|Pictured here is
a sampling of the pre-Katrina coining museum at the
old New Orleans Mint. A coin press from long ago is seen at end of
hallway. When the building re-opens, this and other collections will be
expanded and improved. Image courtesy of Louisiana
A number of impressive coinage exhibits are
scheduled for public
viewing, which began October 19, 2007. The Gold and Silver Coinage of
the New Orleans Mint display includes coins produced at the facility
since its opening in 1838, through the year 1909, when minting
operations were discontinued.
Included in the exhibit are relics associated with Mint coiners, placed
next to documents relating to the daily operations of the coining
A small coin press thought to have been sold by the Mint and later
owned by the Mardi Gras doubloon maker Alvin Sharp is on display.
The amazing "Eureka Bar" is also available for viewing. This is the
heaviest known gold bar from the days of the California Gold Rush. It
is made of .903 fine gold, weighing 933.94 ounces (about 80 lbs). It
was valued at $17,433.57 at the time of its creation. The Eureka Bar
was lost in the 1857 shipwreck of the S.S. Central America, about 160
miles off the coast of Charleston, SC. The lost ship was discovered in
1987. A collector subsequently paid $8 million for the Eureka Bar.
That is not all. There is a section devoted to counterfeit coins. An
1857 counterfeiting device once used to produce phony half dollars is
the centerpiece of the forgery section. Also, Dr. John McCloskey,
editor of the Gobrecht Journal, has provided a complete index of coins
struck by the New Orleans Mint.
In addition, the Louisiana State Museum negotiated with the Federal
Reserve Bank of Atlanta regarding a loan of 75 gold and silver coins
from their large collection. Rick Demers, a coin collector from the New
Orleans area, has loaned the museum his complete date collection of New
Orleans Mint silver coinage. Aside from that, the marquee coin
attraction is an 1861-O proof half dollar, the only currently traceable
specimen of its kind. More
on this later.
|The SS Republic,
from an 1860 painting (the ship was then named the SS
Tennessee). The 264--ft steamer was in route from New York to New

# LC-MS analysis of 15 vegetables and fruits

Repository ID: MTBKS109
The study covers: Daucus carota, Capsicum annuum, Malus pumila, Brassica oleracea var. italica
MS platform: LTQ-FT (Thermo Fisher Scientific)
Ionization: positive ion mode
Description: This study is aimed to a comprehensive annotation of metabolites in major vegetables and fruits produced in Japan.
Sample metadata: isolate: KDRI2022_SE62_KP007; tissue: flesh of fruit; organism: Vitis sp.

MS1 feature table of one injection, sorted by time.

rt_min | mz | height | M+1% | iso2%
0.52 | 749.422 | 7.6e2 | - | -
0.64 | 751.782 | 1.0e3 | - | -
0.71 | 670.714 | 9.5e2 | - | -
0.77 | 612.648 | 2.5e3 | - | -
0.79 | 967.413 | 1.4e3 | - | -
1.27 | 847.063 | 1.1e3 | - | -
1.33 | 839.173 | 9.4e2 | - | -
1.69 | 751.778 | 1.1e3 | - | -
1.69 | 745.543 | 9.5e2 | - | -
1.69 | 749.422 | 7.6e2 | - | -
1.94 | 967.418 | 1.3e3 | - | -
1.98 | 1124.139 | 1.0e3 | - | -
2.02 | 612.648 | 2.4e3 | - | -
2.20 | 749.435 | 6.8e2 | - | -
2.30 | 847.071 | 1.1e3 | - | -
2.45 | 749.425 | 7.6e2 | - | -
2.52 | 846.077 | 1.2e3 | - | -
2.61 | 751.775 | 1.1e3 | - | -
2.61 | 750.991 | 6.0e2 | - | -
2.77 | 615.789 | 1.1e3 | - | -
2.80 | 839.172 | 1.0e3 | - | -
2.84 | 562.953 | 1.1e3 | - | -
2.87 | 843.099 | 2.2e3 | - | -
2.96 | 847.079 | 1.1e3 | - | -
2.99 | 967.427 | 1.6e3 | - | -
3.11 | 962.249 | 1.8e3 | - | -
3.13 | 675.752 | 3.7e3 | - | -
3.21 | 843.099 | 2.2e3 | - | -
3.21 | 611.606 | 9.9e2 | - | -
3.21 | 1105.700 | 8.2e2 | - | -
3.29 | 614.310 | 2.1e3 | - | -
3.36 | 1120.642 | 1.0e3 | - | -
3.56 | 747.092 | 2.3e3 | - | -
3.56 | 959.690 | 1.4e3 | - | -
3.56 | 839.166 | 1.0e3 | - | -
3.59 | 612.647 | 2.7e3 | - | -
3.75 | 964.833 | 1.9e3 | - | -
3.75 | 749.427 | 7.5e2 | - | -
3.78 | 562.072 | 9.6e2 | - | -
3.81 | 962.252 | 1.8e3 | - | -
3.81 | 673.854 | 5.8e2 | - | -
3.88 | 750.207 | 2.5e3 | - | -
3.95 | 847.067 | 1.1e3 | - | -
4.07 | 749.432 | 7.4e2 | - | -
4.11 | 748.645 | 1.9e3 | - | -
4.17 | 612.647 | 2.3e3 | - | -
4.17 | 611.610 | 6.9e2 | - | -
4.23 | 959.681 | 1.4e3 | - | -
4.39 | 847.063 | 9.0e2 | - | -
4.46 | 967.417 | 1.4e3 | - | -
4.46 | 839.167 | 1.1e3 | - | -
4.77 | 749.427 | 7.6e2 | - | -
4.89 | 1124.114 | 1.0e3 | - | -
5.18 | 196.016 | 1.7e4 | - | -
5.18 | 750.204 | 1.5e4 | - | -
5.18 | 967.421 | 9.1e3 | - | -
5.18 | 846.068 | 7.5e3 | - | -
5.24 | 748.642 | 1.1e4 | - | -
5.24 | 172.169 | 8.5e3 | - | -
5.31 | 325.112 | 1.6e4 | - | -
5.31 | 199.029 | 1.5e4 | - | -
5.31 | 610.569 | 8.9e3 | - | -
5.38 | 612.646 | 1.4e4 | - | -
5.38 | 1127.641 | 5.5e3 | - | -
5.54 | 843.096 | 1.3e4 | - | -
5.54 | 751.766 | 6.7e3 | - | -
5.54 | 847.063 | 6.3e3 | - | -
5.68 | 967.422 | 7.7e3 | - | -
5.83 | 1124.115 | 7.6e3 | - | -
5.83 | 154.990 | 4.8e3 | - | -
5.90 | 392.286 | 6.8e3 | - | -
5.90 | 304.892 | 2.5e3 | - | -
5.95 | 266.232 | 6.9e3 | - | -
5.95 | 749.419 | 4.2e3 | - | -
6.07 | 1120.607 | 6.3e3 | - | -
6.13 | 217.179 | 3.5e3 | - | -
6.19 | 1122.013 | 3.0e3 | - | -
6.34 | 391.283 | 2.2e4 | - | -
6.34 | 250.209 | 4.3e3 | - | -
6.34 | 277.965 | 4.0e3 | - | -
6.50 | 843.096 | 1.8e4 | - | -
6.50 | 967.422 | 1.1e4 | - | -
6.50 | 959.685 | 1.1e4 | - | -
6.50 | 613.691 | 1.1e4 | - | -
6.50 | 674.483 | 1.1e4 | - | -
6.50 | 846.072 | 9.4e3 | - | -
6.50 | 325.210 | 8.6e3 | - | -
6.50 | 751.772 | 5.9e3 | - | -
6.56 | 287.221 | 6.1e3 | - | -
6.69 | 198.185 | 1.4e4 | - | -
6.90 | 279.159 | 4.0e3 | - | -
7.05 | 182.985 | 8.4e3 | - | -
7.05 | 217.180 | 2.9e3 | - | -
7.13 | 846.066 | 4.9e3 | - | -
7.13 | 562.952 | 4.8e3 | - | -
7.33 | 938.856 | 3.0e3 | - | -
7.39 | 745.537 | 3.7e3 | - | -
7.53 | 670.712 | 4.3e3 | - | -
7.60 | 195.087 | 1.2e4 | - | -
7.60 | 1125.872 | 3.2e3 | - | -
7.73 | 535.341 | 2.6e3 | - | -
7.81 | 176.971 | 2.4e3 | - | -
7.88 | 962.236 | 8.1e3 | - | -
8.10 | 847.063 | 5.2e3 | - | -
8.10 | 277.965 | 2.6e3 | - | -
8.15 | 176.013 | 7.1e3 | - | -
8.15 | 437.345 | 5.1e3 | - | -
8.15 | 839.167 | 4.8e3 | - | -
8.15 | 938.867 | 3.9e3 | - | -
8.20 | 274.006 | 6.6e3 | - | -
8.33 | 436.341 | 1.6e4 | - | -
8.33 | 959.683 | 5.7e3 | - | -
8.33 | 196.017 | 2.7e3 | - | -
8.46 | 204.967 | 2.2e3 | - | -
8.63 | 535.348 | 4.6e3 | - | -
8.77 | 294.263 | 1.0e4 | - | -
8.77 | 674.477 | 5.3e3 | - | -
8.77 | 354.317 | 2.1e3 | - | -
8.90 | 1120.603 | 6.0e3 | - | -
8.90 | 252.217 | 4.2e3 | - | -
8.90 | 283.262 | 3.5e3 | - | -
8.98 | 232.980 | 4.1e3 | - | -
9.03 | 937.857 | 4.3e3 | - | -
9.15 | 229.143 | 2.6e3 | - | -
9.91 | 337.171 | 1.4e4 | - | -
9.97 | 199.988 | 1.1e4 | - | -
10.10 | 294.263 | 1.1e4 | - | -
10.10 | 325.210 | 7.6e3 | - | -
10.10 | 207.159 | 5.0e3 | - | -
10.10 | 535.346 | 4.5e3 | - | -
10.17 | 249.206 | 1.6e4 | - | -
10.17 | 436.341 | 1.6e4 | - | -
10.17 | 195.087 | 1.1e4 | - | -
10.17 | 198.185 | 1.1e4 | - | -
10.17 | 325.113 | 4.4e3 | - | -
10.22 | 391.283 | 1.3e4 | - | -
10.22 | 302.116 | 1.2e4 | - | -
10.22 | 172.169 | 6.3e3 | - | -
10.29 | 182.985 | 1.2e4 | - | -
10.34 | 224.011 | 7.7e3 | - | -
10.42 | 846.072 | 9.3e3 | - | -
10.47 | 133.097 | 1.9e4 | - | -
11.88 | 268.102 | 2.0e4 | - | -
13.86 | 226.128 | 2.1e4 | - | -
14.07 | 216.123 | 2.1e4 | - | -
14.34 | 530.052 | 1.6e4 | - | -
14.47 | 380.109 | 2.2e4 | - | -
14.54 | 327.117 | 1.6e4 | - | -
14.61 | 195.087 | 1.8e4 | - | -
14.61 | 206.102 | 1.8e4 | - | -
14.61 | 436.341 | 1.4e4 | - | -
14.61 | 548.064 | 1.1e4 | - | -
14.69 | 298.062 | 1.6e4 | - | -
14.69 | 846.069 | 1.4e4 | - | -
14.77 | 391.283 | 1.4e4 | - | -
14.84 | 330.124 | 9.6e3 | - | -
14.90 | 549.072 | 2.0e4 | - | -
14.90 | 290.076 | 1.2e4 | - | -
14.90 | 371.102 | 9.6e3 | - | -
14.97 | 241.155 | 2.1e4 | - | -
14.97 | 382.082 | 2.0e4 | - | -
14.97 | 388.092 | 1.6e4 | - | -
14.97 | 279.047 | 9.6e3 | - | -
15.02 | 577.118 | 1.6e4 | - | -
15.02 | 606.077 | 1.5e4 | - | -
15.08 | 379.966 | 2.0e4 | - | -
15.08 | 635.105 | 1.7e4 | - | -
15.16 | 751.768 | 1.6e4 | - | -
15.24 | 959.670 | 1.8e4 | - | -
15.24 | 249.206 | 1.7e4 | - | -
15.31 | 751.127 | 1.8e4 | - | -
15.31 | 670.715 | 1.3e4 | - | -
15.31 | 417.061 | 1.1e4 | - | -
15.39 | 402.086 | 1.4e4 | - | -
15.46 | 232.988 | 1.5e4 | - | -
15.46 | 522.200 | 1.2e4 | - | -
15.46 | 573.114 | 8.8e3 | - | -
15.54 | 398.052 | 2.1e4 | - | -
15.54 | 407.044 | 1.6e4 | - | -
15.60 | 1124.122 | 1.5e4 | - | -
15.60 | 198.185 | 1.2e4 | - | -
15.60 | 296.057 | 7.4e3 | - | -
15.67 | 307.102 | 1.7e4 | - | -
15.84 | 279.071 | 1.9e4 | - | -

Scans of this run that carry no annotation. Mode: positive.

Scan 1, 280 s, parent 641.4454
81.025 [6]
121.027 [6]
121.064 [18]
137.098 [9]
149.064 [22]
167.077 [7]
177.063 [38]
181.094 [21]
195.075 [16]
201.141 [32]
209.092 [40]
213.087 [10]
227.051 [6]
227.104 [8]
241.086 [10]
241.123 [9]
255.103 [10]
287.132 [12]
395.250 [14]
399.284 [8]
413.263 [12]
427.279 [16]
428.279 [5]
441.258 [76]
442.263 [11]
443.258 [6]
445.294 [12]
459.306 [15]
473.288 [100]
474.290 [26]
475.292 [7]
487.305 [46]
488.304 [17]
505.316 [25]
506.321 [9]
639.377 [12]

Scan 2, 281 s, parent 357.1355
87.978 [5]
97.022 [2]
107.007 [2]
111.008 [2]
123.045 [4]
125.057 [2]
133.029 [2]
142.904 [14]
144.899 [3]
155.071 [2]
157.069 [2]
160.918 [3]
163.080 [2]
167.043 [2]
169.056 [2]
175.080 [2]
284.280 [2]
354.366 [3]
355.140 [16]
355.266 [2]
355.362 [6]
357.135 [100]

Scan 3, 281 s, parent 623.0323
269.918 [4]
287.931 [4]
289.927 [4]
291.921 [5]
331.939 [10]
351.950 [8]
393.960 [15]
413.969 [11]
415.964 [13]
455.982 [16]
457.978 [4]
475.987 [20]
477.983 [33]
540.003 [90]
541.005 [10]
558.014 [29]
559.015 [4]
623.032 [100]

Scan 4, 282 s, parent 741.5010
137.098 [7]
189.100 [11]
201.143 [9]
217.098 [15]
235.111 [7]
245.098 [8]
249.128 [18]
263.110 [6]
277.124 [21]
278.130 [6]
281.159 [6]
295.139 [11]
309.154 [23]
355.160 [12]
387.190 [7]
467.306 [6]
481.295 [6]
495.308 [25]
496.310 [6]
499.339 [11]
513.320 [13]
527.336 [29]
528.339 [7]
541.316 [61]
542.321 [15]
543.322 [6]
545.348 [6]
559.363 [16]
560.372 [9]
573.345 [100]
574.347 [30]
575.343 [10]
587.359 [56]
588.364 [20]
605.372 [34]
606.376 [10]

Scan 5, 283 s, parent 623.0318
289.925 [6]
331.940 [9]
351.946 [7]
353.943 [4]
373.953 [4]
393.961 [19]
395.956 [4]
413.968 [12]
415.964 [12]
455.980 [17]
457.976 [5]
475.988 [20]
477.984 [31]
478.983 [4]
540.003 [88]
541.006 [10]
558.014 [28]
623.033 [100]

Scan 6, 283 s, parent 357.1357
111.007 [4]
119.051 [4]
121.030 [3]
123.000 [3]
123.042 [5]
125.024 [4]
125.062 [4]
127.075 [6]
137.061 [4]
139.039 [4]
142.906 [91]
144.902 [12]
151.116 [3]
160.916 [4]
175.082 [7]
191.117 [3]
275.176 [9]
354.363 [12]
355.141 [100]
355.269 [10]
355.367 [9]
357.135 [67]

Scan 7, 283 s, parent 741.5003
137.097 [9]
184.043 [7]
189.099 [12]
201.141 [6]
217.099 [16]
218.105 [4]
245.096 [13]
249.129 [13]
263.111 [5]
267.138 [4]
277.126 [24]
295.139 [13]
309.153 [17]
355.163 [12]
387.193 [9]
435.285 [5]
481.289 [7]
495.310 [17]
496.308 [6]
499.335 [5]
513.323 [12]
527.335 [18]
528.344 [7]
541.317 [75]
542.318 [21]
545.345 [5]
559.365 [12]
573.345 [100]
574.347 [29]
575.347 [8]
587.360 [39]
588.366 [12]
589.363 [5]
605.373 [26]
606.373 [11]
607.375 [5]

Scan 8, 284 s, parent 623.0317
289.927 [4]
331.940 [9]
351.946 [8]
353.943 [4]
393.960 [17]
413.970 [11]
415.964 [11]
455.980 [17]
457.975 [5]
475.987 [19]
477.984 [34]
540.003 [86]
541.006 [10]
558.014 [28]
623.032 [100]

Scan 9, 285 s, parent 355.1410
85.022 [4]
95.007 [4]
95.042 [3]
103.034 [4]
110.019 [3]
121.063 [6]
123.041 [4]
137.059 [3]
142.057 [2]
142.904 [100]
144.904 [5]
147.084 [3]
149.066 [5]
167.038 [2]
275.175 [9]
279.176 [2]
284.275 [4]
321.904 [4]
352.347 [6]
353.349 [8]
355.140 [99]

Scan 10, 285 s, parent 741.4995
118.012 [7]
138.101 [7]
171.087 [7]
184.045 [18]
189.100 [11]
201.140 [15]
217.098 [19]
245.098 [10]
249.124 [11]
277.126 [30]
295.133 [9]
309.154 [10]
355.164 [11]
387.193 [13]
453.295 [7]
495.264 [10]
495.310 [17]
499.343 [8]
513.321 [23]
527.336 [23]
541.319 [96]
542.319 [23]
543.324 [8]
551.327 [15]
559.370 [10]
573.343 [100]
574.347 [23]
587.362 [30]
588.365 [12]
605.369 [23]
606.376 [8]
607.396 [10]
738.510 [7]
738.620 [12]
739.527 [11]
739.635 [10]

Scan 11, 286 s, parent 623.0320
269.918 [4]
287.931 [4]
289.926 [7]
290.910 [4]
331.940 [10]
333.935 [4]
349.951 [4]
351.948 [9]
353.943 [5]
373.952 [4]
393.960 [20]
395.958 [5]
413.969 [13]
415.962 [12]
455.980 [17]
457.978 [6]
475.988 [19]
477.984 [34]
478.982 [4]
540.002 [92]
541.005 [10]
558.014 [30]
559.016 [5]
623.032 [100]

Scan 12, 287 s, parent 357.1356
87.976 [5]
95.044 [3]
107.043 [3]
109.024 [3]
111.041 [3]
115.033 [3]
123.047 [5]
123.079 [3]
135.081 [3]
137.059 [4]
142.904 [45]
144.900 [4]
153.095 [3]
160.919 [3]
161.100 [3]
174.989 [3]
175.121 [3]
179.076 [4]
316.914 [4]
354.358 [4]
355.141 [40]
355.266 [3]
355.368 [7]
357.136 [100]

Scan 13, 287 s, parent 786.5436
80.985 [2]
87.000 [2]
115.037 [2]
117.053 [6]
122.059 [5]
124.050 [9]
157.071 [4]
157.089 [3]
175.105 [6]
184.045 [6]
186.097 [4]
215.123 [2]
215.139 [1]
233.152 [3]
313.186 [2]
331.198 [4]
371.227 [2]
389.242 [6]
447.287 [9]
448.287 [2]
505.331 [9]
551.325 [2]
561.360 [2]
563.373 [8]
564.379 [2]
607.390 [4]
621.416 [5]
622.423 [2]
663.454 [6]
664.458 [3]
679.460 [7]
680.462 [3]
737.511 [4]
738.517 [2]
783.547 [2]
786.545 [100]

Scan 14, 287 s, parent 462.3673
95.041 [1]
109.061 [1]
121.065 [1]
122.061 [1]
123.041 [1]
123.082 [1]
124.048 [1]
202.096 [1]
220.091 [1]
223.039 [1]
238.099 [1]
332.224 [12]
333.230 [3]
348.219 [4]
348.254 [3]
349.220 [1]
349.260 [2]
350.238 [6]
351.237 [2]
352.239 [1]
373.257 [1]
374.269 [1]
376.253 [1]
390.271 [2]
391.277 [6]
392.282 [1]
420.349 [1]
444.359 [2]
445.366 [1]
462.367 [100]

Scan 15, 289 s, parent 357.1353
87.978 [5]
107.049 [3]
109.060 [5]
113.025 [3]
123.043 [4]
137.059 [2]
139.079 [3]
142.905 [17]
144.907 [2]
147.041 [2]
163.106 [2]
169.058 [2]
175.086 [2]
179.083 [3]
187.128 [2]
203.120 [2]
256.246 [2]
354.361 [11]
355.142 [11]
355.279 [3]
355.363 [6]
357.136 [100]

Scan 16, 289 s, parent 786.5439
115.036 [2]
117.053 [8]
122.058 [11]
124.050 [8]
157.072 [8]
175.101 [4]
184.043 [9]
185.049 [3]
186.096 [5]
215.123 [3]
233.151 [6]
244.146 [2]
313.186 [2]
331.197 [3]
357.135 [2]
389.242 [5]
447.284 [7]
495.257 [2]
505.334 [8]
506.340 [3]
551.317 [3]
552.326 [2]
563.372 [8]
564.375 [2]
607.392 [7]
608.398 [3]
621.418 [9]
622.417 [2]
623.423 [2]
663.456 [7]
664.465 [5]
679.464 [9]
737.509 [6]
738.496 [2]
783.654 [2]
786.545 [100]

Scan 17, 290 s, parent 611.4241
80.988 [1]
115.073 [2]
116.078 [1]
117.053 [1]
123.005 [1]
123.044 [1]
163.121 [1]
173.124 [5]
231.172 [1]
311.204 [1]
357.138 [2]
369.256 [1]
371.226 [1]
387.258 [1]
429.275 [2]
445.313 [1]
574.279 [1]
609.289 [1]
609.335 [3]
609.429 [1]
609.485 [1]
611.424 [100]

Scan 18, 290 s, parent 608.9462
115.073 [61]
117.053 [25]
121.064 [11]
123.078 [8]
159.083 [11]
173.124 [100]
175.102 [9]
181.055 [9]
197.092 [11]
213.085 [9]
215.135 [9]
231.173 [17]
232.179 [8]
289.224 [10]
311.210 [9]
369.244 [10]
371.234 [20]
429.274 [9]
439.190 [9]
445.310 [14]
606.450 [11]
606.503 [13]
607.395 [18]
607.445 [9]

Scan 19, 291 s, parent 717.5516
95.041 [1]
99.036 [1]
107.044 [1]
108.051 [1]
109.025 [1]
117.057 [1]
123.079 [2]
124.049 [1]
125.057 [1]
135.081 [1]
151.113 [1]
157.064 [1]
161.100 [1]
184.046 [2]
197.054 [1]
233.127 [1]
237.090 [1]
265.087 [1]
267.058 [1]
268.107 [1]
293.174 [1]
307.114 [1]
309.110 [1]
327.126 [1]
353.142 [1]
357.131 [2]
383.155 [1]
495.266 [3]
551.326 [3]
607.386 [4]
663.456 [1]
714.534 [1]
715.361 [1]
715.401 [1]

Orleans with a rich cargo intended to aid in the reconstruction of the
South. The ship never reached New Orleans, sinking off the coast of
Georgia during a hurricane. Now, more than 140 years later, some of the
coinage that went down with the ship may finally reach its destination.
Public domain image.
The Louisiana State Museum is hoping to secure,
through donations, a
number of gold coins and other artifacts recovered from the S.S.
Republic wreck site. The S.S. Republic was a paddlewheel steamship
which sank during a hurricane off the coast of Georgia in October, 1865.
The ship was en route to New Orleans from New York with a payload of
coins valued at $400,000 face value, intended to aid reconstruction of
the South following the Civil War. The wreck was discovered in August,
2003, and the coins brought to the surface are worth well in excess of
100 million dollars. Many of the long-lost coins are in remarkably good
condition, and a few of them may just end up in New Orleans after all,
more than 140 years behind schedule.
In addition to all this the old Mint will be hosting a major traveling
exhibit on gold from the American Museum of Natural History. The
exhibit features the properties and origins of gold and "its role as a
driver of human settlement and a symbol of status", the AMNH reports.
Strategies for expanding the non-numismatic aspects of the museum are
being developed, too. Look for new additions to the Louisiana music